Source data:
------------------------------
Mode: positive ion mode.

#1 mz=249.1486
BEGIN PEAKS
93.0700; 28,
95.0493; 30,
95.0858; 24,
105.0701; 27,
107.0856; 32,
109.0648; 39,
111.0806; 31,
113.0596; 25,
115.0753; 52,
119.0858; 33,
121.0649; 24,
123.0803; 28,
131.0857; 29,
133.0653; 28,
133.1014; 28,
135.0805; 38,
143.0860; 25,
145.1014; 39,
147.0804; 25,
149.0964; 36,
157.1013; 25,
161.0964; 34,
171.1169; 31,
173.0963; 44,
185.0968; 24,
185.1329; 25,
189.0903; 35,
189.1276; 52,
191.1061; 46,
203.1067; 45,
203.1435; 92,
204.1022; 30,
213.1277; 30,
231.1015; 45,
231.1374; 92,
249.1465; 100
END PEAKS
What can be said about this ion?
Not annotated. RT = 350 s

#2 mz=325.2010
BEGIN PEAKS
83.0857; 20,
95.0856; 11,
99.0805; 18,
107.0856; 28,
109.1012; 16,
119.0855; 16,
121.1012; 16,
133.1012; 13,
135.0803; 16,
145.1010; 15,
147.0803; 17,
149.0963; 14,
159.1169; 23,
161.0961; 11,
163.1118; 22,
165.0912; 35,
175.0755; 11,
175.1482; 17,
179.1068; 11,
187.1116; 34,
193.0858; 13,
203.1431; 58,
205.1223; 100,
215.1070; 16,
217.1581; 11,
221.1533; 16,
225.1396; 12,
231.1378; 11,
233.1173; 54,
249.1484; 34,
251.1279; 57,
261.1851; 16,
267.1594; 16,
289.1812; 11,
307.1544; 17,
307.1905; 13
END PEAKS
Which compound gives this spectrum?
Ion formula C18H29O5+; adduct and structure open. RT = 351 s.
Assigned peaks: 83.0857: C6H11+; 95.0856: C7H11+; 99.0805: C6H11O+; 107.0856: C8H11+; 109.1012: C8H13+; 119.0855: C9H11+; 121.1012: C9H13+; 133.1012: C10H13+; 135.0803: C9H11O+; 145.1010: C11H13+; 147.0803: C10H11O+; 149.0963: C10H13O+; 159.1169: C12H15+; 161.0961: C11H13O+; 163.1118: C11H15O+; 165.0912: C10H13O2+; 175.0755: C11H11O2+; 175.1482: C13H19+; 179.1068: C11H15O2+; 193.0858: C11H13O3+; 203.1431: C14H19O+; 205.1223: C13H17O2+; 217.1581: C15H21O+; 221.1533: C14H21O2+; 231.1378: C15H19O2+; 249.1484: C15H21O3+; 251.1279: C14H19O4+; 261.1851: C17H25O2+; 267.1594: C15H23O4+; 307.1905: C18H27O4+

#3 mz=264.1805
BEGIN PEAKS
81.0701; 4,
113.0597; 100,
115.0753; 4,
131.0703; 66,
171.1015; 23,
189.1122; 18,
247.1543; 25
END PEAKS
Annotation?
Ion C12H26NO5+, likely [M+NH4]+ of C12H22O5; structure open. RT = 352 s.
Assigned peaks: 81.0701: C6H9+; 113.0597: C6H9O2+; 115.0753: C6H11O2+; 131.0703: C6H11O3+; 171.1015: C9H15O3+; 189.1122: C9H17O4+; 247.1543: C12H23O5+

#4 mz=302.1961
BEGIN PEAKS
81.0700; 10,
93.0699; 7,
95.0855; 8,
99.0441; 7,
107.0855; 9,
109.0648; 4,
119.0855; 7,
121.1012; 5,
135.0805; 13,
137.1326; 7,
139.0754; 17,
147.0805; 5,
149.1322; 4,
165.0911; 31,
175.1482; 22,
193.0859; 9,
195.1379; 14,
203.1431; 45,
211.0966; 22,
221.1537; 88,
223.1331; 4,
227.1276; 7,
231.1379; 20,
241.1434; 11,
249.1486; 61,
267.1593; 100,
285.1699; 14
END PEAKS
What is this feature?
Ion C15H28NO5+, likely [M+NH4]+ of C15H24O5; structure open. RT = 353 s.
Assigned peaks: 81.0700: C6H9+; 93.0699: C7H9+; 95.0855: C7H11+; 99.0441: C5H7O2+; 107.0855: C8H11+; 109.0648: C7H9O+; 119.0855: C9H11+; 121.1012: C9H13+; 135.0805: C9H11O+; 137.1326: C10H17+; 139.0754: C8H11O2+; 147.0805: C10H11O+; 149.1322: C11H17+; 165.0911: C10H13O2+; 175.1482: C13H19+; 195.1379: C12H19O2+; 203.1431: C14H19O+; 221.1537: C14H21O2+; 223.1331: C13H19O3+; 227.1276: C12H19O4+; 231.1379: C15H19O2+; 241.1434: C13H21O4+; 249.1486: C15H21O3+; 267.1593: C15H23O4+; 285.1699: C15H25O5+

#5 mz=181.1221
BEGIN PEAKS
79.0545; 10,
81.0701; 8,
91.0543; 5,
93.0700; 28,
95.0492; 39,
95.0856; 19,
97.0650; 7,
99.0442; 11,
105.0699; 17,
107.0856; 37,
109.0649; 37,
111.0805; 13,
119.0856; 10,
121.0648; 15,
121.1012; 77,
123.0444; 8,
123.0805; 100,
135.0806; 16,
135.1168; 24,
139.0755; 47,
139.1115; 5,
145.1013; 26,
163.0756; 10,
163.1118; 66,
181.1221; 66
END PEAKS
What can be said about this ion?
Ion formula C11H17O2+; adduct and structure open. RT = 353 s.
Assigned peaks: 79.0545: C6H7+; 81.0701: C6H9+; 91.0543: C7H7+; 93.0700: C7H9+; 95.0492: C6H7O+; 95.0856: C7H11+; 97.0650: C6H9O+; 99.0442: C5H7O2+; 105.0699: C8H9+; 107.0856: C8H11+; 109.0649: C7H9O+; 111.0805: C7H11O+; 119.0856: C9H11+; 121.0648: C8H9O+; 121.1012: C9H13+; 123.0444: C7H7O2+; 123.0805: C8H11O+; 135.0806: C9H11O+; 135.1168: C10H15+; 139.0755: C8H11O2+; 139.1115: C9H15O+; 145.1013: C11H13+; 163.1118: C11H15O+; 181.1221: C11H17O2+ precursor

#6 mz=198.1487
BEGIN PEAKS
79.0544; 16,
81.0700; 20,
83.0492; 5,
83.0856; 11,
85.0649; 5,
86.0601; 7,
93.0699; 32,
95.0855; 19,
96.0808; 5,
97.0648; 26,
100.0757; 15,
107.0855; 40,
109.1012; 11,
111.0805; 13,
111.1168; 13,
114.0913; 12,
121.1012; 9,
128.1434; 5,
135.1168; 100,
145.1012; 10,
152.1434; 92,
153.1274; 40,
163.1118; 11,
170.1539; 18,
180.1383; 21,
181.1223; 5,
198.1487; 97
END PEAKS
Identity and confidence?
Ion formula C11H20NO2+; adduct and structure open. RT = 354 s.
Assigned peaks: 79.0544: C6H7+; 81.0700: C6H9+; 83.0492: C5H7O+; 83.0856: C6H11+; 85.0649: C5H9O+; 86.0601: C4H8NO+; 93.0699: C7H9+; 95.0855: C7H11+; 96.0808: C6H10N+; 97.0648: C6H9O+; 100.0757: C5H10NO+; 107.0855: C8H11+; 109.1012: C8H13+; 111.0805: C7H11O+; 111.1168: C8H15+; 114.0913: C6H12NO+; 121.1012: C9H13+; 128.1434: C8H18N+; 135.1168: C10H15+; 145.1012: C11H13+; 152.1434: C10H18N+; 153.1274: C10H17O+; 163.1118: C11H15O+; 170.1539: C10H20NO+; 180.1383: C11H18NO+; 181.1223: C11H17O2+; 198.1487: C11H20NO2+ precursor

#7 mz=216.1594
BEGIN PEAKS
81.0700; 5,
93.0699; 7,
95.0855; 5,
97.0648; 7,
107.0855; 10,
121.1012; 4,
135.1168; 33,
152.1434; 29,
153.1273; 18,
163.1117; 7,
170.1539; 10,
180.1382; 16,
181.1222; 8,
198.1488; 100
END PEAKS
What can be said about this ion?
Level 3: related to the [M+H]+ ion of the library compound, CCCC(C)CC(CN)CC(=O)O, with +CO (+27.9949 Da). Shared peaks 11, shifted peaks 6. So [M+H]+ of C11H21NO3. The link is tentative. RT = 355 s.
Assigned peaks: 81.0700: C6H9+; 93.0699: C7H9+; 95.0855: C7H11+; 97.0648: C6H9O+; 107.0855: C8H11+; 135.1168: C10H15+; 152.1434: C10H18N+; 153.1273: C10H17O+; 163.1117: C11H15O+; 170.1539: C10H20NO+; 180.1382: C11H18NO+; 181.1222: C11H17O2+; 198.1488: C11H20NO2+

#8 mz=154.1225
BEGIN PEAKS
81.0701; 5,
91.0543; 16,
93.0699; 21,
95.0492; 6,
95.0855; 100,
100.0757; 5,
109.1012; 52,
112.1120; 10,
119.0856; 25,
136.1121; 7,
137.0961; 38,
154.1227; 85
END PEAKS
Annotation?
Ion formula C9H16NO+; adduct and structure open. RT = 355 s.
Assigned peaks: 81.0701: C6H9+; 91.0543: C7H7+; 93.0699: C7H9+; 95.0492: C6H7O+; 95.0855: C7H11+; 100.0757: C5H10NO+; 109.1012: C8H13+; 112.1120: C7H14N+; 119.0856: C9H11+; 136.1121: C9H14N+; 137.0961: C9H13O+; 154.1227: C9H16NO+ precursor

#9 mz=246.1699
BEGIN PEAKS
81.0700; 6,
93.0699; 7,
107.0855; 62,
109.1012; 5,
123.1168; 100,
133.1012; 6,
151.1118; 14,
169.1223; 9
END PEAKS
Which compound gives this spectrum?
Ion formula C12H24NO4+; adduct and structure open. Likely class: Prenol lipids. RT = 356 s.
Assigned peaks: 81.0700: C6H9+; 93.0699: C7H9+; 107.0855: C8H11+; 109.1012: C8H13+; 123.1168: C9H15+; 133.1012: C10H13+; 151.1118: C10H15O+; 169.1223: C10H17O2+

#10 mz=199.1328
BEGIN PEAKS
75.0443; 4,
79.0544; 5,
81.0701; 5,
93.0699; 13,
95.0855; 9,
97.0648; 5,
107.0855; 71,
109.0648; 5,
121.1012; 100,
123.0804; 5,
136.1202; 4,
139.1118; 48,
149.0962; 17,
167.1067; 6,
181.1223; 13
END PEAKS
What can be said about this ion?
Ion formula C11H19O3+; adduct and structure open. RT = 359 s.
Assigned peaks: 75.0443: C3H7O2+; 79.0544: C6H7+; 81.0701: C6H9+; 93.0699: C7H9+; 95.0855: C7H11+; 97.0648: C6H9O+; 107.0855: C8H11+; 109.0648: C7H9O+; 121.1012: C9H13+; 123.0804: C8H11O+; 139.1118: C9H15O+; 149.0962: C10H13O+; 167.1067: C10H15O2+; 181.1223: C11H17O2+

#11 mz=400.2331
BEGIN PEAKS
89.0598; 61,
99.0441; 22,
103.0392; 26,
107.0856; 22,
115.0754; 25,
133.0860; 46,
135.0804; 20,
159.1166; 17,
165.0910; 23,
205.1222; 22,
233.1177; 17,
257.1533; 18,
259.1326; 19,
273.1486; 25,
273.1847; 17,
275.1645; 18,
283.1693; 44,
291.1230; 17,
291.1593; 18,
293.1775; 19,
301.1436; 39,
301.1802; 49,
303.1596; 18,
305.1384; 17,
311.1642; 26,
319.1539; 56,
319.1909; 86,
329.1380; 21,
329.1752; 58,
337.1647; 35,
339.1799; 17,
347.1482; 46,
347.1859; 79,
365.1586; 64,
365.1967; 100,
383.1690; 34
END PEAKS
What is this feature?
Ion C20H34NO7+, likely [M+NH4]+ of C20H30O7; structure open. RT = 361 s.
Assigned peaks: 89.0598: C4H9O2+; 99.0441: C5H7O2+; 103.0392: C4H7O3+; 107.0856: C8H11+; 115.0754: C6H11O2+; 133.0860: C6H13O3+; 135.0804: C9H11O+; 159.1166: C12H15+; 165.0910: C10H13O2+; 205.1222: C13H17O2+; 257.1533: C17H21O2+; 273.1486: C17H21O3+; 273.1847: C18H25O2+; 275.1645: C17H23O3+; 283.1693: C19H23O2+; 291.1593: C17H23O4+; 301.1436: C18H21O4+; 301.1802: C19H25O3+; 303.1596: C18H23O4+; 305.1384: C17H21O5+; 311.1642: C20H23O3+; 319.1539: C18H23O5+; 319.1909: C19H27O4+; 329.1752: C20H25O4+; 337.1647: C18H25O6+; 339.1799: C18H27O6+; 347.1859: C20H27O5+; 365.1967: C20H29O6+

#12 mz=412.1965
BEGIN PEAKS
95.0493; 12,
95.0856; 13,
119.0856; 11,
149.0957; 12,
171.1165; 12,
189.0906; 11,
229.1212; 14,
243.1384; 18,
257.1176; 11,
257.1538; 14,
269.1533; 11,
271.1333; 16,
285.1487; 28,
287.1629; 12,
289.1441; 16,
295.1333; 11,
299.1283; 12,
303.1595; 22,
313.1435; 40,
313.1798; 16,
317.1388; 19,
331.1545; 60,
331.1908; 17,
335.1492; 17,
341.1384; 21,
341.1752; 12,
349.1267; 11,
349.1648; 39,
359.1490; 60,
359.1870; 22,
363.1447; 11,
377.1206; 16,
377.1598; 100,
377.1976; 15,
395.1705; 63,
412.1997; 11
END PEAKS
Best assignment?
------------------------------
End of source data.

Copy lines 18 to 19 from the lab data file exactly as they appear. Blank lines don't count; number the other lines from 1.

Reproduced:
133.1014; 28,
135.0805; 38,